Mostly software maintenance is carried out by a heavyweight method or even without any particular method. Several maintenance models, such as Boehm, quick-fix, Osborne, full reuse, iterative-enhancement and the ISO/IEC 14764 and IEEE-1219 IEEE standards for maintenance have been proposed. Those existing models generate challenges because they are largely based on the Waterfall model. It is difficult to handle problems properly due to their limitations such as team morale, lack of communication among stakeholders, unstructured code, and frequent prioritization of customer requests and poor visibility of the project flow. Agile methodologies were able to handle limitations by providing continuous testing, customer collaboration, incremental development and refactoring (Dyba, 2000).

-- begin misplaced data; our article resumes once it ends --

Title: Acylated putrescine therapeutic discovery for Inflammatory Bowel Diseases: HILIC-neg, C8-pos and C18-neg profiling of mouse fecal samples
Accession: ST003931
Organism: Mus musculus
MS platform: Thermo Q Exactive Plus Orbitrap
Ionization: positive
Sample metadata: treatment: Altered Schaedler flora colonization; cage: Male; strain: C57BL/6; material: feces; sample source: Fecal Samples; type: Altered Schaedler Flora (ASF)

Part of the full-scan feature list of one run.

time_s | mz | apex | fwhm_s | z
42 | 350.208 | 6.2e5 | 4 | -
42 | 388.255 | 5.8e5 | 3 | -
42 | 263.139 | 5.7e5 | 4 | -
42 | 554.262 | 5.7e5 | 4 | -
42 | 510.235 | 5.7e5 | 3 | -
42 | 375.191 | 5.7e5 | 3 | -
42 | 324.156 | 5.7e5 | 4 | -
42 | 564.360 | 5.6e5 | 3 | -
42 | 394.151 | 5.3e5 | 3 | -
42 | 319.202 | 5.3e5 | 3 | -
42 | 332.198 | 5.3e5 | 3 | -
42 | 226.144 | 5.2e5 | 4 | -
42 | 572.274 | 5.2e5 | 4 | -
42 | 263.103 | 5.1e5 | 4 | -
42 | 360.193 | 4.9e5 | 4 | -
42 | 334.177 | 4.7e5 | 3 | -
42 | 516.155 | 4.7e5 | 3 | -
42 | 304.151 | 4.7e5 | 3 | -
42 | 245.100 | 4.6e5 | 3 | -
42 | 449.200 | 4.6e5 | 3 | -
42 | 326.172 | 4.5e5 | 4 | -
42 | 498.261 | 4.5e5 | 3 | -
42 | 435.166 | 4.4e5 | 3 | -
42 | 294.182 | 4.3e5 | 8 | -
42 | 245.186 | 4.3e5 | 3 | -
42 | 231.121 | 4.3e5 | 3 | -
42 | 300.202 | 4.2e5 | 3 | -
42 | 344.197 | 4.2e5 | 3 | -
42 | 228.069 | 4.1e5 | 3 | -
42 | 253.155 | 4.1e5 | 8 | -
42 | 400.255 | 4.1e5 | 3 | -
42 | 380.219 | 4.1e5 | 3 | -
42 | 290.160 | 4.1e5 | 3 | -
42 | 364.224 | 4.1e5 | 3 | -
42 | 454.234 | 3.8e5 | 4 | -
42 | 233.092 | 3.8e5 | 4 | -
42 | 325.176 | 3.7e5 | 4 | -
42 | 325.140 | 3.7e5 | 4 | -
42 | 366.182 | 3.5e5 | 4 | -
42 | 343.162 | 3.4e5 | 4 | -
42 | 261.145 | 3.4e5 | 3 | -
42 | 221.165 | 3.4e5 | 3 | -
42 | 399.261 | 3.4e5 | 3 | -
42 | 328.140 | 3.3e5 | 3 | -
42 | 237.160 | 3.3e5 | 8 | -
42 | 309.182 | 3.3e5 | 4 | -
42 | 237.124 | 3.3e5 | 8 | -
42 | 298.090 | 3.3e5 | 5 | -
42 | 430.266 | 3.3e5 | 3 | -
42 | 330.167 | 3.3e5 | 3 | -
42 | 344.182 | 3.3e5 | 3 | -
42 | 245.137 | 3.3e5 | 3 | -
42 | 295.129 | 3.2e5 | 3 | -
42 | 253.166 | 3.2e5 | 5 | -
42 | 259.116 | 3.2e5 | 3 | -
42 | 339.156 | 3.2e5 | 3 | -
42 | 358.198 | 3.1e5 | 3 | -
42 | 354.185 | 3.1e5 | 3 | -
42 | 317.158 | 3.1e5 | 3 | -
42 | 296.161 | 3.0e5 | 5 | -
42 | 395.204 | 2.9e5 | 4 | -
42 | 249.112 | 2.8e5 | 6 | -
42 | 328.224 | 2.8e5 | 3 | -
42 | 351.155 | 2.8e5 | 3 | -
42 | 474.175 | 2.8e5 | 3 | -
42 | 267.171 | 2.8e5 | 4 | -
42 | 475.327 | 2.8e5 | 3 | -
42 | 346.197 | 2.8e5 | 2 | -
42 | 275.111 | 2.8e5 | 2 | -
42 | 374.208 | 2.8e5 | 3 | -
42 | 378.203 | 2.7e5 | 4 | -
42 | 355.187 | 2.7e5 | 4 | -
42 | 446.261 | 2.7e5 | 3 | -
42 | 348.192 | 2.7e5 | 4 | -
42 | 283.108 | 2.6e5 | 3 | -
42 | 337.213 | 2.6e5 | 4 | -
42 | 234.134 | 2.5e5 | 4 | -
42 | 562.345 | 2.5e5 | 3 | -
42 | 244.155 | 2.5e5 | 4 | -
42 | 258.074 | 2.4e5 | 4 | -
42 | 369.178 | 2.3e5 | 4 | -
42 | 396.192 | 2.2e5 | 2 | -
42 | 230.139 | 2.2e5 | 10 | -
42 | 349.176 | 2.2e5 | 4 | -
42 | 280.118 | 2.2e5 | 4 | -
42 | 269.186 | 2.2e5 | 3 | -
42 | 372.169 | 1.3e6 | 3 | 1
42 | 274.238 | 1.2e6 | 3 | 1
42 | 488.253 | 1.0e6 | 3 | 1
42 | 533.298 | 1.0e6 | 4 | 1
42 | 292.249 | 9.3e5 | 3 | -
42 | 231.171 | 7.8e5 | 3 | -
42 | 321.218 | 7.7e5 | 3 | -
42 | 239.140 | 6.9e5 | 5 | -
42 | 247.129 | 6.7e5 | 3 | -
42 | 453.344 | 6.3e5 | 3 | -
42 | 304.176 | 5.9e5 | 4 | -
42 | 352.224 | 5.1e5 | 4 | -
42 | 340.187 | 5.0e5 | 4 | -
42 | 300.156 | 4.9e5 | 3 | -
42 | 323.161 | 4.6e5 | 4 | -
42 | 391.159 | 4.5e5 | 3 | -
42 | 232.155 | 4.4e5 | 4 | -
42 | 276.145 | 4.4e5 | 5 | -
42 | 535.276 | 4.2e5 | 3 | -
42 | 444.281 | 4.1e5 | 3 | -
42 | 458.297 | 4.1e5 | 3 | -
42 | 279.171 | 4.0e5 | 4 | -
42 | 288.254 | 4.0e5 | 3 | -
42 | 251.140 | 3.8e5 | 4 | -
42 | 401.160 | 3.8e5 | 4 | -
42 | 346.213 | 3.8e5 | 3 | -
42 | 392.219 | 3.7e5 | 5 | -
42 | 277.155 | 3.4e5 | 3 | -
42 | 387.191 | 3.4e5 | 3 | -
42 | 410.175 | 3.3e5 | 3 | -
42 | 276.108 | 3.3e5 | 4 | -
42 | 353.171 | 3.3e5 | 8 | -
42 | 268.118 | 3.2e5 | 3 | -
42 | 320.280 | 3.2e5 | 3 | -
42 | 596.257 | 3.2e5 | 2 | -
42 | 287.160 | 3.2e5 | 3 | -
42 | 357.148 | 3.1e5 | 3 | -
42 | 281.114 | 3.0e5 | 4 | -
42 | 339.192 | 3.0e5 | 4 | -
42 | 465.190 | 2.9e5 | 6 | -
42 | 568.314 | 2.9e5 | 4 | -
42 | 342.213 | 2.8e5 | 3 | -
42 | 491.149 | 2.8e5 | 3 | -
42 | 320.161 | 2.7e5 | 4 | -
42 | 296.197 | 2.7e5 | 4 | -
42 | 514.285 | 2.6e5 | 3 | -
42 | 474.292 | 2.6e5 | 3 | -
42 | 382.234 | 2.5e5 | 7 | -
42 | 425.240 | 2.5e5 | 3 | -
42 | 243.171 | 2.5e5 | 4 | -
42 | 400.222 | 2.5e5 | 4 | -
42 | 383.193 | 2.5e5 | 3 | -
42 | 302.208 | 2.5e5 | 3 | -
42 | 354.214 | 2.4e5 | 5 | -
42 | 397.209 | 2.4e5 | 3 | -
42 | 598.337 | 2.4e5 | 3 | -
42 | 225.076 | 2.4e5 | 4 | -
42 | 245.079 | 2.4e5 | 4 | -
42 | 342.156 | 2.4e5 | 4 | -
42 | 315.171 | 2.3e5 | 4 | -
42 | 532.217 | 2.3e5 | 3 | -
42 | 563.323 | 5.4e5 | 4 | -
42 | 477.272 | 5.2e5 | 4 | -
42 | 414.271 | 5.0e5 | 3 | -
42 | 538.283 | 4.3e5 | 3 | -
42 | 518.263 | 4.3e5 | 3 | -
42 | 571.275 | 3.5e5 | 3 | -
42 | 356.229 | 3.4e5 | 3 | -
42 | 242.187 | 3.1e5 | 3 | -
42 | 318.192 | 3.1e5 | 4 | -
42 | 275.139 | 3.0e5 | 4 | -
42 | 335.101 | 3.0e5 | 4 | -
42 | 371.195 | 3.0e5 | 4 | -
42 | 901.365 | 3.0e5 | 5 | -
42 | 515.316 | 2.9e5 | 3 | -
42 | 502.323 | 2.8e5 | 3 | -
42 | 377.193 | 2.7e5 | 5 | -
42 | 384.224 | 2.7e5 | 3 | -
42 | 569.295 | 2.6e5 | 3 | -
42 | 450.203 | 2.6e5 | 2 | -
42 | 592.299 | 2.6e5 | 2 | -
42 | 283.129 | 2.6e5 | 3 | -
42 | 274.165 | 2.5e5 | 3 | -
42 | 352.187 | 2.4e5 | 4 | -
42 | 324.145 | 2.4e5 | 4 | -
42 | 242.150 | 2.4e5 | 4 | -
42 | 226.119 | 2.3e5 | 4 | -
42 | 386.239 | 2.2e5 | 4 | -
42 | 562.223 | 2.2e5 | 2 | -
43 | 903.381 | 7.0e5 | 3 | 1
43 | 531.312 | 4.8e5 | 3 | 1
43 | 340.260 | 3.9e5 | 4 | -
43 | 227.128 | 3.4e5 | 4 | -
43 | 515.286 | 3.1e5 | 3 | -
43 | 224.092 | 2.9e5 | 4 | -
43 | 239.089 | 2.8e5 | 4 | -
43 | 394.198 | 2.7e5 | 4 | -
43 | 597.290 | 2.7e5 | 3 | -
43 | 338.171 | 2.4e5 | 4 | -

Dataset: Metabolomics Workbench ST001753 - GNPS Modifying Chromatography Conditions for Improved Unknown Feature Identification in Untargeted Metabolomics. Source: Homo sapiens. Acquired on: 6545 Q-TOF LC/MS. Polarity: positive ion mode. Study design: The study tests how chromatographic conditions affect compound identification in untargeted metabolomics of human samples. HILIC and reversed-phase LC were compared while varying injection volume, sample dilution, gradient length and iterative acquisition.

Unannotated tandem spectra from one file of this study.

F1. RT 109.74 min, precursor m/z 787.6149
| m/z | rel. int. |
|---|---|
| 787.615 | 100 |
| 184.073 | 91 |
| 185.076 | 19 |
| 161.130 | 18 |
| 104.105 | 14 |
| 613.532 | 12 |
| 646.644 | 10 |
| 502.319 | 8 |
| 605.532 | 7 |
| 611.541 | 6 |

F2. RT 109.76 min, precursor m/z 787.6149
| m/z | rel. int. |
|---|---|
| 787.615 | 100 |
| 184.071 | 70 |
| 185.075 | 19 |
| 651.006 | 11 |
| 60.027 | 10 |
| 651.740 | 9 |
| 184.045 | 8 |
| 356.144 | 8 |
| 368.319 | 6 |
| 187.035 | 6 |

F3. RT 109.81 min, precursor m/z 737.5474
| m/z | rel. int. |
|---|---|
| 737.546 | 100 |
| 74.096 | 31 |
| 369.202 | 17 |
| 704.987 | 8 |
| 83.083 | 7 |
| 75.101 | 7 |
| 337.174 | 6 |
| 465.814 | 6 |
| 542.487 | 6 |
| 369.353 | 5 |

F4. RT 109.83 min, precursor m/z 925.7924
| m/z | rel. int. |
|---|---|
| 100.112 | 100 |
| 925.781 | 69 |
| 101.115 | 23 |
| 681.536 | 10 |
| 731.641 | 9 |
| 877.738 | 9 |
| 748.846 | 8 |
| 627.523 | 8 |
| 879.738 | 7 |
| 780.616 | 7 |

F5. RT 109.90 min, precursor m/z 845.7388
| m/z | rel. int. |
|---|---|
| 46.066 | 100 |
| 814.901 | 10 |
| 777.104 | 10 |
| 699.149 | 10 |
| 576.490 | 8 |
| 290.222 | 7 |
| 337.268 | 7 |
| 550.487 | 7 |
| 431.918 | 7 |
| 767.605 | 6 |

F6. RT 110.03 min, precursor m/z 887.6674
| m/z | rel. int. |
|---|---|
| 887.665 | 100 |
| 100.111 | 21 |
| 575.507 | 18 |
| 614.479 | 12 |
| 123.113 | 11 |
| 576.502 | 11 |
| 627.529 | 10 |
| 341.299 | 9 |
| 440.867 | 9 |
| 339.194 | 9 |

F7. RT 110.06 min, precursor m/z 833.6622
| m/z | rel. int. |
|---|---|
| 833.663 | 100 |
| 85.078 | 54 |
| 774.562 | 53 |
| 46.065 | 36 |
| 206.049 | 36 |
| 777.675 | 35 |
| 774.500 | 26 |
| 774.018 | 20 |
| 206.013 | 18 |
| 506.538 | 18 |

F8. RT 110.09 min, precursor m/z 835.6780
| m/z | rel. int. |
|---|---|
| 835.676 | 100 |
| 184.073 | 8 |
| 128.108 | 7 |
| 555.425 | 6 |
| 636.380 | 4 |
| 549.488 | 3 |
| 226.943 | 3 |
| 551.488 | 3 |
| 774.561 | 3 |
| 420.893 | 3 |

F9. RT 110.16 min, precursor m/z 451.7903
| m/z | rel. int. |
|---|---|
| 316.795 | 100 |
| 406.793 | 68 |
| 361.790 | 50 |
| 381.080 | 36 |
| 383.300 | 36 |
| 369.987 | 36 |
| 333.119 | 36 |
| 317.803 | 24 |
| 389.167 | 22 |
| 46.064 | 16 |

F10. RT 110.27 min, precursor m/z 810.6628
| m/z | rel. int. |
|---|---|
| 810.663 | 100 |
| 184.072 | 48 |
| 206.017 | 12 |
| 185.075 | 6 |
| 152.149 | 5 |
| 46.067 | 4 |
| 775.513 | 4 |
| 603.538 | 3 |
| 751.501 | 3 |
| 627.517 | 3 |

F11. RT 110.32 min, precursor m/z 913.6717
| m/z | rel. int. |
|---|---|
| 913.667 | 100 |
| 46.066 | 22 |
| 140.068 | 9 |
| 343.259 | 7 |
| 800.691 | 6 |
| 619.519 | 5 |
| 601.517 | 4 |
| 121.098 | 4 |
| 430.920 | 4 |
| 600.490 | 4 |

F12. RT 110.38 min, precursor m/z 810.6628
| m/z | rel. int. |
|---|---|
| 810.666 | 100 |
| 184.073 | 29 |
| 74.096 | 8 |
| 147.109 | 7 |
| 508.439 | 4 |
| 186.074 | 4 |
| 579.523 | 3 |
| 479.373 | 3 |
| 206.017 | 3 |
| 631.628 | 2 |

Agile Methods

Anterior software development methods have been used to capture approaches to define and gather project requirements, investigate problems, and systematically implement problem solutions (Lei et al., 2017). Although most companies consider iterative and incremental methods as modern developmental practices, their application dates back to the mid-1950s (Larman & Basili, 2003), when other methods were sequential and linear and called “waterfall models” (Lei et al, 2017). In 2001, problems in the waterfall model were identified and the agile methodology introduced (Lei et al., 2017). Agile development methods are a set of software development practices defined by experienced practitioners (Ågerfalk et al., 2006). These agile development practices responded to traditional or plan-driven approaches that focus on “an engineering-based, rationalized approach” (Dyba, 2000; Nerur, Mahapatra & Mangalaraj, 2005).